CNC stands for Computer Numerical Control, which is how automated machine tools are operated. Examples of CNC machines include vertical millers, centre lathes, routers, and many other engineering tools. Modern CNC system designs are highly automated by using computer-aided design (CAD) programs, as well as computer-aided manufacturing (CAM) programs. Learning CNC machining is a unique and challenging endeavor, with many complex items to consider during training. Automated machining has gone through great advancements in recent years, with significant developments any engineer would find useful to be abreast of. Most numerical control is computer-controlled by now, so it can be essential to learn about CNC machining for a well-rounded engineering education.
Below are three core recommendations for learning CNC machining:
Get Some Background
When deciding to pursue learning CNC machining, it is highly recommended one is familiar with your current computer operating systems. As unique software and controls are used for CNC machining, a basic familiarity with common software operating systems would be ideal for learning CNC-specific tasks.
Common background education for CNC machinists includes mathematics, industrial arts, mechanical drafting, and other engineering-related disciplines. However, the computer-controlled accessibility of these tools means more and more people of varying skill and background can learn to use them. Manual tools of this nature require highly skilled engineers to operate them properly; CNC machining allows one supervisor to control several machines in a highly efficient manner.
Familiarize Yourself with the Process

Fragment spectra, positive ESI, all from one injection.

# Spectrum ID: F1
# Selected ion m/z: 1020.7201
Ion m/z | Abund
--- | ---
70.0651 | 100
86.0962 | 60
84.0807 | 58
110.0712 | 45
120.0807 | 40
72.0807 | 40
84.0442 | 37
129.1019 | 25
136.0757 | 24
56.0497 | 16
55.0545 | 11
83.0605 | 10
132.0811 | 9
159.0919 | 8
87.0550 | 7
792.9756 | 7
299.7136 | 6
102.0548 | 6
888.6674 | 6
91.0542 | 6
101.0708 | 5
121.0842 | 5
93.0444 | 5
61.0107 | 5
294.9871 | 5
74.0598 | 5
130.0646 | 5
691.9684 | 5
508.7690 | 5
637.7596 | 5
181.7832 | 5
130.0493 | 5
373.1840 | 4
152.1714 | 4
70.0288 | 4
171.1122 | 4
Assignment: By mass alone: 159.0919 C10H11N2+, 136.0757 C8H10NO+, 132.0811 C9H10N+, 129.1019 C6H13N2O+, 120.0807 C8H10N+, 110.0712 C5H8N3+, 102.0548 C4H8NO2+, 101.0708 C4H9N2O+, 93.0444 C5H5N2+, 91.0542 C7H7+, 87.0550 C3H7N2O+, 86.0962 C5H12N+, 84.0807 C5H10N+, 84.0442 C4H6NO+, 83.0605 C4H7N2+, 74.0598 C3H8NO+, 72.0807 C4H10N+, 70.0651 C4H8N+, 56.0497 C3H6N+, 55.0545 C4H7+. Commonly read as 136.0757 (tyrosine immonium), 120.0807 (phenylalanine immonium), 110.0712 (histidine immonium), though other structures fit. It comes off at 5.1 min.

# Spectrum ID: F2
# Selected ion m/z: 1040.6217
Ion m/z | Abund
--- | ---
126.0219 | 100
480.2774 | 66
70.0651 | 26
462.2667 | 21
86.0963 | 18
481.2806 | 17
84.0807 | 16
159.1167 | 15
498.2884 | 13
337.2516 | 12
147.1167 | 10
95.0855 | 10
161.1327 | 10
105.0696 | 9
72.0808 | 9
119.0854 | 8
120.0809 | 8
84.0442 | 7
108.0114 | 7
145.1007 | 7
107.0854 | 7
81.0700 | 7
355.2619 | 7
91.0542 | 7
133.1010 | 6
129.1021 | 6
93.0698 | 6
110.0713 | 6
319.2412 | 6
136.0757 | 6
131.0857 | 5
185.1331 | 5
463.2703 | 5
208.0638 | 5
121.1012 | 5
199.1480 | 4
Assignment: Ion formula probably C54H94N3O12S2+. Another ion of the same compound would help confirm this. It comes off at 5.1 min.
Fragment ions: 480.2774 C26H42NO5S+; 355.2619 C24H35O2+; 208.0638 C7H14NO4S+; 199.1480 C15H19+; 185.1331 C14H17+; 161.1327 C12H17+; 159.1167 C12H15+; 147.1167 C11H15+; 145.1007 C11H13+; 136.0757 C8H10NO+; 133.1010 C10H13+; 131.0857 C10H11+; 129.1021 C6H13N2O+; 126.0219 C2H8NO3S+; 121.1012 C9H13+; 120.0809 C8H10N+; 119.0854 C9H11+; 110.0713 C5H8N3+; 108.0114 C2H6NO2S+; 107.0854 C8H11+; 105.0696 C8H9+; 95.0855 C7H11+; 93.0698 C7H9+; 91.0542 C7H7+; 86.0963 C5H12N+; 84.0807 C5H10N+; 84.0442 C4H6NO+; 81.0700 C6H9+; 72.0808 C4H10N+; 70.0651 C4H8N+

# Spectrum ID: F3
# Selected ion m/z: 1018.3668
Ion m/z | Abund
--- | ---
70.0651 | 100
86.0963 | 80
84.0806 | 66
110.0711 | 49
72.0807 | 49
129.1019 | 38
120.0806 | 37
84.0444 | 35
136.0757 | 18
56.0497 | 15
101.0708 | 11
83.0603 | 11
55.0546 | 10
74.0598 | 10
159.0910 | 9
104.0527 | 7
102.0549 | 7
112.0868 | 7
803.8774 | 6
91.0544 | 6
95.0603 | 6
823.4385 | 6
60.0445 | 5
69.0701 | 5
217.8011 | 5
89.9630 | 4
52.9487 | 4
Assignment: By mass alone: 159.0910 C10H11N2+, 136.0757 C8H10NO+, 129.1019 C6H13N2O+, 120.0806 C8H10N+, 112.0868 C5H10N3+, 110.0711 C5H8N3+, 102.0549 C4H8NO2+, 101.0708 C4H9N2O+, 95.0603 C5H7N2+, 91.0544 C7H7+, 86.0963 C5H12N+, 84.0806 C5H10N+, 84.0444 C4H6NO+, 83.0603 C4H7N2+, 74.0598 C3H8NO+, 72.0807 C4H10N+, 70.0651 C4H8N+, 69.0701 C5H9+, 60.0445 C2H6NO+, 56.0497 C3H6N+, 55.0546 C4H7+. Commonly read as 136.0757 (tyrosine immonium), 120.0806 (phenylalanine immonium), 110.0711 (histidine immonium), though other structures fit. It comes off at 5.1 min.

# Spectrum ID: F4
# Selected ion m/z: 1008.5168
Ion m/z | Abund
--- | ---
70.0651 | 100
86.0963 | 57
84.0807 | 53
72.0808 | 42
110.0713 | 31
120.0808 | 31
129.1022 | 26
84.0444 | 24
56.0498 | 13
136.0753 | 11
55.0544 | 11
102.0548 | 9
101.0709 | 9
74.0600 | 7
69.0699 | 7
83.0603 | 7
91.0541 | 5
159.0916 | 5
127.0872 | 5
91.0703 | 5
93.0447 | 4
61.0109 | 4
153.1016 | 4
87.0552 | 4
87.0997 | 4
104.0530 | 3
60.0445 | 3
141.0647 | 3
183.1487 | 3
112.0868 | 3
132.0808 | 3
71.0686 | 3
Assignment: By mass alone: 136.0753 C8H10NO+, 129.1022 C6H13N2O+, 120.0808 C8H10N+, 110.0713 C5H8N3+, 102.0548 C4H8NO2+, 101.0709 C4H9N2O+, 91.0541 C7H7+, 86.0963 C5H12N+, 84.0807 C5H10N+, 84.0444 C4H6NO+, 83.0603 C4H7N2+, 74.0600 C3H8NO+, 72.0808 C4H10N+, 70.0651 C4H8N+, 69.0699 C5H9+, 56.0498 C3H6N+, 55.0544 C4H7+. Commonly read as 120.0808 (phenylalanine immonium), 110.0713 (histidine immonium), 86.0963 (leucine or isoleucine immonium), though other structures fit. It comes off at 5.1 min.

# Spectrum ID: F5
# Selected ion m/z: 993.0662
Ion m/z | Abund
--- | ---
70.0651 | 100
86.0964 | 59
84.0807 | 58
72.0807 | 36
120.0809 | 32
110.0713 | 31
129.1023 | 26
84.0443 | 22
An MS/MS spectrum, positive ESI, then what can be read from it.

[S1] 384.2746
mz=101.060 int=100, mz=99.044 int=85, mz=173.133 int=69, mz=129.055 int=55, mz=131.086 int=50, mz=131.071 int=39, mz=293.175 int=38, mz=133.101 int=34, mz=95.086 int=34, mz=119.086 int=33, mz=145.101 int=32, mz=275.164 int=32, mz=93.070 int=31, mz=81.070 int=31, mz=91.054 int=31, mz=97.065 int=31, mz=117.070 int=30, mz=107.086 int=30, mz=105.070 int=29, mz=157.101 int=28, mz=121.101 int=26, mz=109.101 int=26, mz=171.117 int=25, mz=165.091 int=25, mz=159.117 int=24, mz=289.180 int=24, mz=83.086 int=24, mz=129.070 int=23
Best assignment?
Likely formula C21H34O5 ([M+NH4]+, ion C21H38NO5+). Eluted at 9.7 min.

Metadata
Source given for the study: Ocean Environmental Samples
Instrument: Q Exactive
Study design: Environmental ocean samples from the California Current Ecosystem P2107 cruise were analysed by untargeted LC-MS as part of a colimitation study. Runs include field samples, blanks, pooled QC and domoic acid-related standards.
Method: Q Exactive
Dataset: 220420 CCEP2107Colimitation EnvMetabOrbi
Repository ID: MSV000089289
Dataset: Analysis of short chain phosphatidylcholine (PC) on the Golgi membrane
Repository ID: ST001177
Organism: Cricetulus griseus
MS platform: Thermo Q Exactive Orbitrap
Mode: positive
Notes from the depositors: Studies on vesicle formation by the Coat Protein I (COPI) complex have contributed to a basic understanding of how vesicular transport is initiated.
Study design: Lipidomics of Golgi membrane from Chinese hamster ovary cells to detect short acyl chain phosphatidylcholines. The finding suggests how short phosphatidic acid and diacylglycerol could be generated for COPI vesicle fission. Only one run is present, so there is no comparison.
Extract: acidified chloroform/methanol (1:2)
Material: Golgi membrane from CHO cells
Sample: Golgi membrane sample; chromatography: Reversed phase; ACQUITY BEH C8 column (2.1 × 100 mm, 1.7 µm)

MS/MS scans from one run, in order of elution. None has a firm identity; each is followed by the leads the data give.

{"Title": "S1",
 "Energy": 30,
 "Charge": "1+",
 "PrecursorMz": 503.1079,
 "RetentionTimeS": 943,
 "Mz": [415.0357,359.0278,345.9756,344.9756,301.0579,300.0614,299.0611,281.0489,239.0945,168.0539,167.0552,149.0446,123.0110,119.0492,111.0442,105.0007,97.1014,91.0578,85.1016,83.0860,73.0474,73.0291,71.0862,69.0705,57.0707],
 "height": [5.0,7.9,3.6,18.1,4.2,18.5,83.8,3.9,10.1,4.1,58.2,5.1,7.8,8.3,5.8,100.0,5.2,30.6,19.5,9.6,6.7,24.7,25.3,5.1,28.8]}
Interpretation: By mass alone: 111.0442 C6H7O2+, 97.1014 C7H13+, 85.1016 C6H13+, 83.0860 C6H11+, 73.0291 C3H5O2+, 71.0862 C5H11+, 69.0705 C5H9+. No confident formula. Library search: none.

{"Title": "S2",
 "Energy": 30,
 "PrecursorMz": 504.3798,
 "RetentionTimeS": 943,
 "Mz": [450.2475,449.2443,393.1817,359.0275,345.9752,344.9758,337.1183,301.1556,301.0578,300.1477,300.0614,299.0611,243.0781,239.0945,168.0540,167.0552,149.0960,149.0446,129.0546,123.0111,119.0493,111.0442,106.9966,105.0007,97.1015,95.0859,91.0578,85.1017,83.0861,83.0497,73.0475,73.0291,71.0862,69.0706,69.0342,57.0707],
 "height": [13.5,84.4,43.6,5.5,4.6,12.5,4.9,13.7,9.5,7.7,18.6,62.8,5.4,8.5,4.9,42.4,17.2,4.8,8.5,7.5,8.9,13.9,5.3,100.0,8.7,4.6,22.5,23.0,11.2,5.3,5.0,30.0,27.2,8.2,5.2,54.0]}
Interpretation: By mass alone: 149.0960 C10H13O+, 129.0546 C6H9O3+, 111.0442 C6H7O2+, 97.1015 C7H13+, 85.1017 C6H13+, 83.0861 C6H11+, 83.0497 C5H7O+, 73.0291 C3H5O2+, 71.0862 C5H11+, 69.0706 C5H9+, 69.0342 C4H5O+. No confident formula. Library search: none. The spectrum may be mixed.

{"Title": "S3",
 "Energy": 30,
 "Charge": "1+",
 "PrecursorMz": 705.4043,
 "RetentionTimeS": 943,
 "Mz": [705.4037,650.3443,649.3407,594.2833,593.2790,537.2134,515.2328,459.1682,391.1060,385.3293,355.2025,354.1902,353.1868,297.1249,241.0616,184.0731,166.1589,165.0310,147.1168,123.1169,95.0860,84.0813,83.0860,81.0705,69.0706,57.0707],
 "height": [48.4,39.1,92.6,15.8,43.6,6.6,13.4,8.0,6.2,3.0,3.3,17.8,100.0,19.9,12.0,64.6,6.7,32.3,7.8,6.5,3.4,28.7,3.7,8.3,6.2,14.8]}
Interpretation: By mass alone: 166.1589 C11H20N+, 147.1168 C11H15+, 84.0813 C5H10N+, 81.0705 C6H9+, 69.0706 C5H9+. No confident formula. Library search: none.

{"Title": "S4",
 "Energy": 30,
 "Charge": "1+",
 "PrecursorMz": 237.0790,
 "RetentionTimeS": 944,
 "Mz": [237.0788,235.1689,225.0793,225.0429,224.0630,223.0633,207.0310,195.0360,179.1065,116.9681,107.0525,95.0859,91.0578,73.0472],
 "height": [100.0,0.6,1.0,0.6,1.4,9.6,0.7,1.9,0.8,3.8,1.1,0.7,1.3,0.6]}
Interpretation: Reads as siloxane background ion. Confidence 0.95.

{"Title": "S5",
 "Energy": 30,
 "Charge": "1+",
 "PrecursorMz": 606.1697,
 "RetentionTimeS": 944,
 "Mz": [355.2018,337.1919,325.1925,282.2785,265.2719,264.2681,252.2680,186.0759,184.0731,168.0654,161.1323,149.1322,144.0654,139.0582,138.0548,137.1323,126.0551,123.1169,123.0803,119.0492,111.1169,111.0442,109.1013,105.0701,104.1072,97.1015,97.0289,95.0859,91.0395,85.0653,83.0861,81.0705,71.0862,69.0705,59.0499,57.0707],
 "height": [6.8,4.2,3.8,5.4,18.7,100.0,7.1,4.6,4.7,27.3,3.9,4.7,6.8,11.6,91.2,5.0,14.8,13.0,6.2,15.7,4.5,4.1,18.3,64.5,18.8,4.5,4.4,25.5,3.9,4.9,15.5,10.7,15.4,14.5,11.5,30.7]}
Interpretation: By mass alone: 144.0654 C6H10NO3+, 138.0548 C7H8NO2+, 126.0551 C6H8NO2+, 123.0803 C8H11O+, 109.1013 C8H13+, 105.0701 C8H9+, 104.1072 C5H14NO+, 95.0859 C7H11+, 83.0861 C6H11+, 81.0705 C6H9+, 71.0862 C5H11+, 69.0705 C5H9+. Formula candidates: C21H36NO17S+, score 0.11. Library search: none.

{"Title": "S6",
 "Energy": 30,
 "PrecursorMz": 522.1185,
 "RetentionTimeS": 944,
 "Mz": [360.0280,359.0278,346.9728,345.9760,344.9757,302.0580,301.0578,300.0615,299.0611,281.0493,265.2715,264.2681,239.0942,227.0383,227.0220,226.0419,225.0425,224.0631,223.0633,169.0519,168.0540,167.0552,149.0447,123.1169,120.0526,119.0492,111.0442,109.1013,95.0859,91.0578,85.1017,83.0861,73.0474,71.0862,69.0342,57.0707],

CNC machining begins with a drawing either created in two or three dimensions using CAD, along with a code which can be read by the machine. Then, the appropriate program is loaded and the operator can a test to ensure there no problems ensue. This trial run is referred to as “cutting air” and is very important to complete; any mistake with speed and tool position could result in a scraped part or a damaged machine.
By familiarizing yourself with the basic processes of each machining project before beginning, these types of errors can be easily avoided.
CNC machining is constantly being developed and refined, so maintaining expertise with the most current processes requires a certain amount of patience and finesse. CNC machining is intended for very precise and/or repetitive actions, so it is easy for inattentive users to make errors. These types of errors are referred to as “crashing”.
Crashing is when parts of the CNC machine move in such a way damage is accumulated to the part being working (if not also the machine as well). The most modern CNC machines have the ability to anticipate whether or not a crash will happen within a cycle, but nonetheless, attention to detail in this role is essential. Many CNC tools possess no awareness of the table’s absolute position or the position of the tools when turned on. This has to be assessed upon each machine’s use.
The purpose of CNC machining is to create the most accurate executions of a design, so it is paramount to use the hardware and software effectively. The Institute of Technical Trade offers a wide variety of educational resources for learning CNC machining and much more. For more information, visit http://www.instituteoftechnicaltrades.com/ or call 1-800-461-4981 or 416-750-1950